Marina Field

Dr. Marina Field joined the Social-Organizational Psychology Program as a full-time lecturer in January 2020. Prior to her full-time appointment she worked as an adjunct instructor for the program. She works closely with the Office of Career Education & Professional Development to ensure companies understand the strengths of our M.A. students and provides career guidance to students in various forms. As a graduate (both M.A., and Ph.D.) Dr. Field has an in-depth understanding of the program as well as the challenges of figuring out career next steps while completing classes.

In addition to her work at TC, Dr. Field also works as an adjunct for the M.S. in Learning and Organizational change at Northwestern University. There she acts as an advisor for students completing their Capstone projects. Outside of the academic world, Marina is a seasoned HR professional and has experience in a wide variety of areas including leadership development, change management, performance management strategy, and talent management. She has held a series of corporate management and consulting positions at several professional service firms, Fortune 500 companies, and public organizations including PwC, Pfizer, American Express, and the Port Authority of NY and NJ.

Interpretive Challenge Entry

“I initially thought the simulation would be a fantastic learning opportunity, but I never imagined how much it would influence the level of student learning, the depth of class conversations, and lead students to demand more time be devoted to discussing the simulation.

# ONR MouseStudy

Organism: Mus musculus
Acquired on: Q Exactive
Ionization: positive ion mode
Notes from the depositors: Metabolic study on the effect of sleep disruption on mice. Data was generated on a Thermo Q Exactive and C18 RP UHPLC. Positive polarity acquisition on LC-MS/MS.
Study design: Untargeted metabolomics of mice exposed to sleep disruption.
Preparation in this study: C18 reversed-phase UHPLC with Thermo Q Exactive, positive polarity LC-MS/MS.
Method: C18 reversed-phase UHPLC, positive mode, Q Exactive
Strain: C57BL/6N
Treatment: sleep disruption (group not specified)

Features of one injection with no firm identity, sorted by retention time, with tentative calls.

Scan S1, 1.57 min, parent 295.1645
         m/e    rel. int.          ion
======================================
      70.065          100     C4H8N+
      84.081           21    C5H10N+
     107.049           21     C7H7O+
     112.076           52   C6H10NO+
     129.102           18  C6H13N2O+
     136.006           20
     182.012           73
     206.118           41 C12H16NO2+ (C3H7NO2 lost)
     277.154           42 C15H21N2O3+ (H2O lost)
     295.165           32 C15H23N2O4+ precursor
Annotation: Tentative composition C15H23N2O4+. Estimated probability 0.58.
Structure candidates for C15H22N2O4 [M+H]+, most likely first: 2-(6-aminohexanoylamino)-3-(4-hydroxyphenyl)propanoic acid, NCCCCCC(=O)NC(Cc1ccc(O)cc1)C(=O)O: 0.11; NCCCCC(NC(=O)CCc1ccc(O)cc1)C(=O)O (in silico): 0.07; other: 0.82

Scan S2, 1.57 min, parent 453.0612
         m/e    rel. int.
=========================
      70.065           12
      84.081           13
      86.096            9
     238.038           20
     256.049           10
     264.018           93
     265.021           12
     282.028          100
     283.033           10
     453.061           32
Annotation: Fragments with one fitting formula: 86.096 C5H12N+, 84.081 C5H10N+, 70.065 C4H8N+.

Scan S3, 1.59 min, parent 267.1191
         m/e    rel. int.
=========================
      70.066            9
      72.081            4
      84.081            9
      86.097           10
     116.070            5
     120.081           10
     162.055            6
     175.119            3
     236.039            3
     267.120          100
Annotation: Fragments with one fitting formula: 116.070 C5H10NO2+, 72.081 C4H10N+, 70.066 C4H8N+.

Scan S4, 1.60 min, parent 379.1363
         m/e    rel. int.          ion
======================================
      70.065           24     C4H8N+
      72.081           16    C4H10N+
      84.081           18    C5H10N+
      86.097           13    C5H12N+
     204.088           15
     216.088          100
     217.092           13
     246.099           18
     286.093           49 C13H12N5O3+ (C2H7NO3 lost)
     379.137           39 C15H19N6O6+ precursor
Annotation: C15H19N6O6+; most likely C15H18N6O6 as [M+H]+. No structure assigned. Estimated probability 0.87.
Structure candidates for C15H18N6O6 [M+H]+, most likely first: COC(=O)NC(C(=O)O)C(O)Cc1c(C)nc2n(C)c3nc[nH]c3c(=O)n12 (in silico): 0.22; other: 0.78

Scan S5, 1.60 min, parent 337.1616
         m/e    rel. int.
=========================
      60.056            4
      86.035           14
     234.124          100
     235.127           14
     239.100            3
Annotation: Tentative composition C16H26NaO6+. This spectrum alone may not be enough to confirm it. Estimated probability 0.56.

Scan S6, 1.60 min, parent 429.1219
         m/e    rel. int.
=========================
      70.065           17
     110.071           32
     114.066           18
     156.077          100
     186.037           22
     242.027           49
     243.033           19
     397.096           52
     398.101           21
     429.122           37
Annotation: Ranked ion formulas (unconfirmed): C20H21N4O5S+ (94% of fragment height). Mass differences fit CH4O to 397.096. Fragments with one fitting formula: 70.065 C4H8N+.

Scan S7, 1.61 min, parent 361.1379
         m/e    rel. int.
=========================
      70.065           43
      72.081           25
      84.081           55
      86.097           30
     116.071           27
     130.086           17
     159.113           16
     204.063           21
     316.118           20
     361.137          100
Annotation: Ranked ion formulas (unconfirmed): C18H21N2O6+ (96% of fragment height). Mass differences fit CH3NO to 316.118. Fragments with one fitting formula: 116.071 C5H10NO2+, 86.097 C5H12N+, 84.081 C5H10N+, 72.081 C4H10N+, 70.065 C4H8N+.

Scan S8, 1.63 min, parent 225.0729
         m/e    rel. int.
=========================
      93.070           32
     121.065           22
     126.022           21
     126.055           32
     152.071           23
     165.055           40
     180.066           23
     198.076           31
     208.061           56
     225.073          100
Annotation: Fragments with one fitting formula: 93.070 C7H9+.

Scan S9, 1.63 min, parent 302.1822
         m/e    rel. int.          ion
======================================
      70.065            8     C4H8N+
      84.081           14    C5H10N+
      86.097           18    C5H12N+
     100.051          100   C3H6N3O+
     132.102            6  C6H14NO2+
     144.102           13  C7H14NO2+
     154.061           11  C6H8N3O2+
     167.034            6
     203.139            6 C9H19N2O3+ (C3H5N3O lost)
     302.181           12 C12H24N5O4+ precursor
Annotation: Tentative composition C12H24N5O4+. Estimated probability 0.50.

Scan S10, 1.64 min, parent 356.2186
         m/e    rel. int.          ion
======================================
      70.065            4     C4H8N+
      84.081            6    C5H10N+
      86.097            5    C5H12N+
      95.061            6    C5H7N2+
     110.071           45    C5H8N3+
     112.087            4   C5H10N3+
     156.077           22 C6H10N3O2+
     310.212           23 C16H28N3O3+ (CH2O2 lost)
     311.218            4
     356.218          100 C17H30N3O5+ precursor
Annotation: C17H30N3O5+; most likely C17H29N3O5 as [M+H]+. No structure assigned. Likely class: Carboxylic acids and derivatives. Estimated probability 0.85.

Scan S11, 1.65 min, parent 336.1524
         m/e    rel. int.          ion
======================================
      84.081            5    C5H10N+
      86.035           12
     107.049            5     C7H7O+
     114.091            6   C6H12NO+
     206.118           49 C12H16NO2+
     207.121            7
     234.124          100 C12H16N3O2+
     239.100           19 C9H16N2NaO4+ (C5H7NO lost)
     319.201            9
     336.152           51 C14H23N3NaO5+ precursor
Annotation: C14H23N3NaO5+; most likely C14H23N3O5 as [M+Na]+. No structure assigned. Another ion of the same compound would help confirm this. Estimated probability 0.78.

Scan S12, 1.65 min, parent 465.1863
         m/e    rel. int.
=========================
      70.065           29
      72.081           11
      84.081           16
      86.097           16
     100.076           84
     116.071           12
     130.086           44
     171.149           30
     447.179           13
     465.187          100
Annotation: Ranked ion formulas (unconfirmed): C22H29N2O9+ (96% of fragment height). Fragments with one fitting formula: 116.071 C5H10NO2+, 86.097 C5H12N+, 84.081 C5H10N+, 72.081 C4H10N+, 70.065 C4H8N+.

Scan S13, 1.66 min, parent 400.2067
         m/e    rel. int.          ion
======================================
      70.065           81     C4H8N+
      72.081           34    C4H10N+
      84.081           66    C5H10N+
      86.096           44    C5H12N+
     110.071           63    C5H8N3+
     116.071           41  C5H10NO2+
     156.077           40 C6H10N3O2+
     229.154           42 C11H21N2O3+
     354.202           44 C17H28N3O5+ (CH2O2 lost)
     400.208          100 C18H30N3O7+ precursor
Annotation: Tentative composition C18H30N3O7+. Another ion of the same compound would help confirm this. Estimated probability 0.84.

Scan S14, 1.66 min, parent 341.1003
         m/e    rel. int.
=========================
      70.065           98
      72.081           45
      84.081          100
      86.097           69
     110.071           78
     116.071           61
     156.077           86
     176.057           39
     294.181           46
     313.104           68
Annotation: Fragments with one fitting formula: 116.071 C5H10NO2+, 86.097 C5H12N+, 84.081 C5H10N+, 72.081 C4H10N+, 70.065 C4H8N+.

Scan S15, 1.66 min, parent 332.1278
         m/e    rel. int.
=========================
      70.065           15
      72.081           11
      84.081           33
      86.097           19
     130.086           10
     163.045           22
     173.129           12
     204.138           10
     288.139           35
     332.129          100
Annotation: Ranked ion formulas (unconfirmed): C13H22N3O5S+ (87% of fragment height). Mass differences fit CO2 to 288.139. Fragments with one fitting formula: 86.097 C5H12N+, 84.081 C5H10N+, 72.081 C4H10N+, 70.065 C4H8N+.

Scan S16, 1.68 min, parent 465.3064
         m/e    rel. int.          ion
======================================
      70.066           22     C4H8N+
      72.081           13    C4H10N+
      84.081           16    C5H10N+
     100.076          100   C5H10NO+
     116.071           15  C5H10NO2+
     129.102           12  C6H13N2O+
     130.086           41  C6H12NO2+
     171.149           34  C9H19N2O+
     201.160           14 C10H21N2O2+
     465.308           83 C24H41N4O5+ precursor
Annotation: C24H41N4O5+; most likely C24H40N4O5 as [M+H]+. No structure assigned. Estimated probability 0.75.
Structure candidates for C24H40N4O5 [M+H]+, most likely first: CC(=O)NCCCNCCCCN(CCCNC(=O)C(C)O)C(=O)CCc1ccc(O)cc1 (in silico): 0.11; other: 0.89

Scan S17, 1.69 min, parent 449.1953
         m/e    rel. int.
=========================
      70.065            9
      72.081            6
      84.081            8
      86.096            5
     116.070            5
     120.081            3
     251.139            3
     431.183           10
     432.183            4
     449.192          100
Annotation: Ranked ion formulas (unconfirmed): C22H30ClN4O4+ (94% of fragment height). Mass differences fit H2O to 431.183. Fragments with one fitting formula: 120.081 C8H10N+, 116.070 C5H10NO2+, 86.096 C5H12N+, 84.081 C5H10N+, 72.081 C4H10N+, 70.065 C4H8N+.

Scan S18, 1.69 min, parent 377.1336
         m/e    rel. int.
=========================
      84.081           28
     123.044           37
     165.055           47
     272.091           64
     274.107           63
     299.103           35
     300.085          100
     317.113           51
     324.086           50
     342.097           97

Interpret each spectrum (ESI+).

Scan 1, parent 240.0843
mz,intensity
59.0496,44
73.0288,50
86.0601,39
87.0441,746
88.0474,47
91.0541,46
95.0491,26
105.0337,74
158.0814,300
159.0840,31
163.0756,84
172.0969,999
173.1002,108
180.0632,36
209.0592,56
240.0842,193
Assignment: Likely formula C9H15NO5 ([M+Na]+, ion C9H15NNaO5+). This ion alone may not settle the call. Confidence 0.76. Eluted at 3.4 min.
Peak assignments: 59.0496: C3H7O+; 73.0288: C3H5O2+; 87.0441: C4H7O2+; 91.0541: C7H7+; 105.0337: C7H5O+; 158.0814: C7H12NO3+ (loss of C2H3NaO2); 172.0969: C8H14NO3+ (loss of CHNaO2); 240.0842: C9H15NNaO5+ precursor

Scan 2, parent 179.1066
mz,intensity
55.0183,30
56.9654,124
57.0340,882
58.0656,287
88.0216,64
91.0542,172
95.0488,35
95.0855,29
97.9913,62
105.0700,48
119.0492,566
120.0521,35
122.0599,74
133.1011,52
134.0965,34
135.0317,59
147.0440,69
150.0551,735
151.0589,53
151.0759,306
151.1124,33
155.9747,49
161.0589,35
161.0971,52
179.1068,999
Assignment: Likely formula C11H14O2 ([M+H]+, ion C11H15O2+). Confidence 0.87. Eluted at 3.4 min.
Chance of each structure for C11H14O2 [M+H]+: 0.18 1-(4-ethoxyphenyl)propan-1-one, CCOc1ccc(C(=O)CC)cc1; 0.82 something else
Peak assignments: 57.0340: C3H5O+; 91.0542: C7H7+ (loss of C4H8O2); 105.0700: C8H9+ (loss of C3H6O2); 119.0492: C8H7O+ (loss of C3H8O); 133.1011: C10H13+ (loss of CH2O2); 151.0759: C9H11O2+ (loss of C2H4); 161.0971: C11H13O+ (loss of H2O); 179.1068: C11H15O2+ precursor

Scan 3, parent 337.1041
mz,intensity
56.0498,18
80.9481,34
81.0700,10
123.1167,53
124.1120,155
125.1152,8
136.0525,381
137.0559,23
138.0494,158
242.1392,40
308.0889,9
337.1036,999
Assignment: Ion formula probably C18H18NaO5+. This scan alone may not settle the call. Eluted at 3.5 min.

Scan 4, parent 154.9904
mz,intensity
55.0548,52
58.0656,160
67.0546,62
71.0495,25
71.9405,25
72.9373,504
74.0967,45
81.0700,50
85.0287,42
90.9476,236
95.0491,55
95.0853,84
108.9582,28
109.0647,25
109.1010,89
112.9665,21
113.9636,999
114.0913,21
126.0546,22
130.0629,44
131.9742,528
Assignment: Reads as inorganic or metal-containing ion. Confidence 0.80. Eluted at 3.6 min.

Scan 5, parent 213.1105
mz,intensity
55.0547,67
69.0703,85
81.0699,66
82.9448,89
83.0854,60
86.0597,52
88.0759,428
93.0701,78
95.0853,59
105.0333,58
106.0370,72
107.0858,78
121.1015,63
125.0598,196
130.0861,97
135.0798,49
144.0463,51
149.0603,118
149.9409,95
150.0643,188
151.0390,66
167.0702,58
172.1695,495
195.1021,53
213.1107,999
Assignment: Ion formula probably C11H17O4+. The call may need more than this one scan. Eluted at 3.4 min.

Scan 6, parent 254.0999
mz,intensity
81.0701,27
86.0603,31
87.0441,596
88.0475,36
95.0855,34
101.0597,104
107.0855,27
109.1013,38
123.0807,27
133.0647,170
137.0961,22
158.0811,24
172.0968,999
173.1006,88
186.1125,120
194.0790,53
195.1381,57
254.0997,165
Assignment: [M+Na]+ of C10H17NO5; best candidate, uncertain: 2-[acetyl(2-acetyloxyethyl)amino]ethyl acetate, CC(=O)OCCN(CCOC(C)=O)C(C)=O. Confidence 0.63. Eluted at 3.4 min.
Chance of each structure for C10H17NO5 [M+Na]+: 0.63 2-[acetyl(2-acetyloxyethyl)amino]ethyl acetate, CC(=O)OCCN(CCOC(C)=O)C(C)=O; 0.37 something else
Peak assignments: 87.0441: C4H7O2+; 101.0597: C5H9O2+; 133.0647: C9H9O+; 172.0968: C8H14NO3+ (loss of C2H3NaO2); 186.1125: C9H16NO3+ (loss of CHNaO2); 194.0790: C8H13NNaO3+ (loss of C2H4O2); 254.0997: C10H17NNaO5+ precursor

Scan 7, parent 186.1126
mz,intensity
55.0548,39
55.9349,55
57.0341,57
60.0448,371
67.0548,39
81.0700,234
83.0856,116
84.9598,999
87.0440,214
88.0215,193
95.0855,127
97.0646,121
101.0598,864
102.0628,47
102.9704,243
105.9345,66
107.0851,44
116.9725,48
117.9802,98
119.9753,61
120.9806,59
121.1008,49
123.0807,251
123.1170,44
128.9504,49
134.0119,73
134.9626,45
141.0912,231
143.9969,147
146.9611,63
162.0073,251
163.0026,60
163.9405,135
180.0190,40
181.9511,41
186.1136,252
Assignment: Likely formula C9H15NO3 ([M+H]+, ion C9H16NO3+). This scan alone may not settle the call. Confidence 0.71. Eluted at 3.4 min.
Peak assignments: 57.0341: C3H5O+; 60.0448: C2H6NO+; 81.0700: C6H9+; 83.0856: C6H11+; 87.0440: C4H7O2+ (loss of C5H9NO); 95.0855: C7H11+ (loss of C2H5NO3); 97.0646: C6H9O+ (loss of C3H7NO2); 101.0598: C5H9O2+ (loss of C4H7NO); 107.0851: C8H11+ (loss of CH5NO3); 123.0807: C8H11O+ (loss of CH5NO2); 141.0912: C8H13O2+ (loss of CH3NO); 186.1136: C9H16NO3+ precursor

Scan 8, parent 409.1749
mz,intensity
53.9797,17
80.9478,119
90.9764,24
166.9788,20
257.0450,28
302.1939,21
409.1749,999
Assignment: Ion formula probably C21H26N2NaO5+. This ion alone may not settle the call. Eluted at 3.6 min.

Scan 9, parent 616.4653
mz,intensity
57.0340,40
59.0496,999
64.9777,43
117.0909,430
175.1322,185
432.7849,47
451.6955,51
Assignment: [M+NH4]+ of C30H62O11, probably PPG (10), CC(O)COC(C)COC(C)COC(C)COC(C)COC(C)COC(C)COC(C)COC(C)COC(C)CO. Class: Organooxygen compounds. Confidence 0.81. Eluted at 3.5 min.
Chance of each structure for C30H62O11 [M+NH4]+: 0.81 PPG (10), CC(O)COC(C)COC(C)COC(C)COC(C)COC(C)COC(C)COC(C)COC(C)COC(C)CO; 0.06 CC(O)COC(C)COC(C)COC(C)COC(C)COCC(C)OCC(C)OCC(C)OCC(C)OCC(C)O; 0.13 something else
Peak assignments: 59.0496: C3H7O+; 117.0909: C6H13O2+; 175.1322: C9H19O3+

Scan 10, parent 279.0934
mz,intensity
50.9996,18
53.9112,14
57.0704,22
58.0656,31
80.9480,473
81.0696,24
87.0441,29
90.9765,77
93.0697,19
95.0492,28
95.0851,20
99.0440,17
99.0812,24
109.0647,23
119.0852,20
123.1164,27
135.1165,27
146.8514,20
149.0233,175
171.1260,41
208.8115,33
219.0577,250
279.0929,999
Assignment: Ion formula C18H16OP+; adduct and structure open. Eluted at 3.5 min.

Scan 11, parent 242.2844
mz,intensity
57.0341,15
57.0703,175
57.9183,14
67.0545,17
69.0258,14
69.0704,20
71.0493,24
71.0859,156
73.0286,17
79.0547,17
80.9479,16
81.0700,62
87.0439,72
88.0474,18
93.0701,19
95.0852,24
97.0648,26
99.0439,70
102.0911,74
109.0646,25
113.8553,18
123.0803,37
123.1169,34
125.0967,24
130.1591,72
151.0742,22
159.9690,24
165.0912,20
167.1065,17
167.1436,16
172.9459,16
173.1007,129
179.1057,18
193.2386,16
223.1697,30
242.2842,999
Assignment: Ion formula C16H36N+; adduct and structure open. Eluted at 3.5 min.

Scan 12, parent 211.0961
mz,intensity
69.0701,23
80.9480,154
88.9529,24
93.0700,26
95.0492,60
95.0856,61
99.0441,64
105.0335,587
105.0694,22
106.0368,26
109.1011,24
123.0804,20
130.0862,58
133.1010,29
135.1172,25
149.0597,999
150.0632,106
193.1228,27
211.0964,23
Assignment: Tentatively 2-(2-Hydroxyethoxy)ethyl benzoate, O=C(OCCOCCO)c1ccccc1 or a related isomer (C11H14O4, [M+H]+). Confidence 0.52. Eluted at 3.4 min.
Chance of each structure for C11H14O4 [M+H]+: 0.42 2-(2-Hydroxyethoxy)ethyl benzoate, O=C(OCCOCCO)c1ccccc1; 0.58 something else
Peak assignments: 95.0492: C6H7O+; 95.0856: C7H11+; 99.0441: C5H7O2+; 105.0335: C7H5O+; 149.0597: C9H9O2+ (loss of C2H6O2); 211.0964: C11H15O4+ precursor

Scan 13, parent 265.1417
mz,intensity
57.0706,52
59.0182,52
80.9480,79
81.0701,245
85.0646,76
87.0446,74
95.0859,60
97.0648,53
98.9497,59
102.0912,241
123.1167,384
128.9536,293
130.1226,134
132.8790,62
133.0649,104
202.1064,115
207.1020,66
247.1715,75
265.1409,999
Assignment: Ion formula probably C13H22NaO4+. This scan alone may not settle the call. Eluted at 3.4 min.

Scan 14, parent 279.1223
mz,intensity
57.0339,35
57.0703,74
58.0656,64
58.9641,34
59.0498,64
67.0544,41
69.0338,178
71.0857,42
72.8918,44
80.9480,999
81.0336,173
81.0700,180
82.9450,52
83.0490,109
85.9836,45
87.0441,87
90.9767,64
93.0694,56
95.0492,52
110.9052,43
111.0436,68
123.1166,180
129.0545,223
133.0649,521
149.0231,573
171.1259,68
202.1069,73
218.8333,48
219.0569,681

Reflecting on the semester, three key themes emerged:

1. There can be too much of a good thing:

New hire training, manager training, safety training…many teams piled on the training hoping to increase employee effectiveness, satisfaction, etc.. For several teams, this strategy backfired. They received messages that employees were overwhelmed. Not only was training not going to increase job satisfaction, but it was decreasing productivity!

2. Money doesn’t solve all of your problems

Some teams had the strategy of throwing money at their problems. For example, in an attempt to decrease turnover, one team increased wages and benefits. The disappointing negligible impact forced them to consider other factors that could be leading to higher turnover.

3. Creating a diverse organization can be challenging

The biggest challenge students faced was increasing diversity. After Q3, I added diversity metrics to the weighted score. Teams that had been at the bottom but invested in diversity early on rose to the top and vice versa. The teams attacked this challenge ferociously. They increased diversity targets, hired AA officers, and did their best to create organizations that would be attractive to all workers. Teams struggled with the difficulty of impacting these numbers, providing the perfect opportunity to discuss what it takes to create diverse and inclusive organizations.

These three themes just scratch the surface as it relates to benefits students gained from their experience. Regardless of HR experience (which ranged from none to several years), the simulation gave them hands-on practical experience. They identified strategies, developed ideas, put them into practice, and observed the results. When things went well, it gave them confidence. When things didn’t go well, they reflected and worked to revise their strategies. The simulation gave them a safe space to test out their ideas, building their confidence for when they have to act in the real world.”

Dr. Marina Field
Full-time Lecturer
Columbia University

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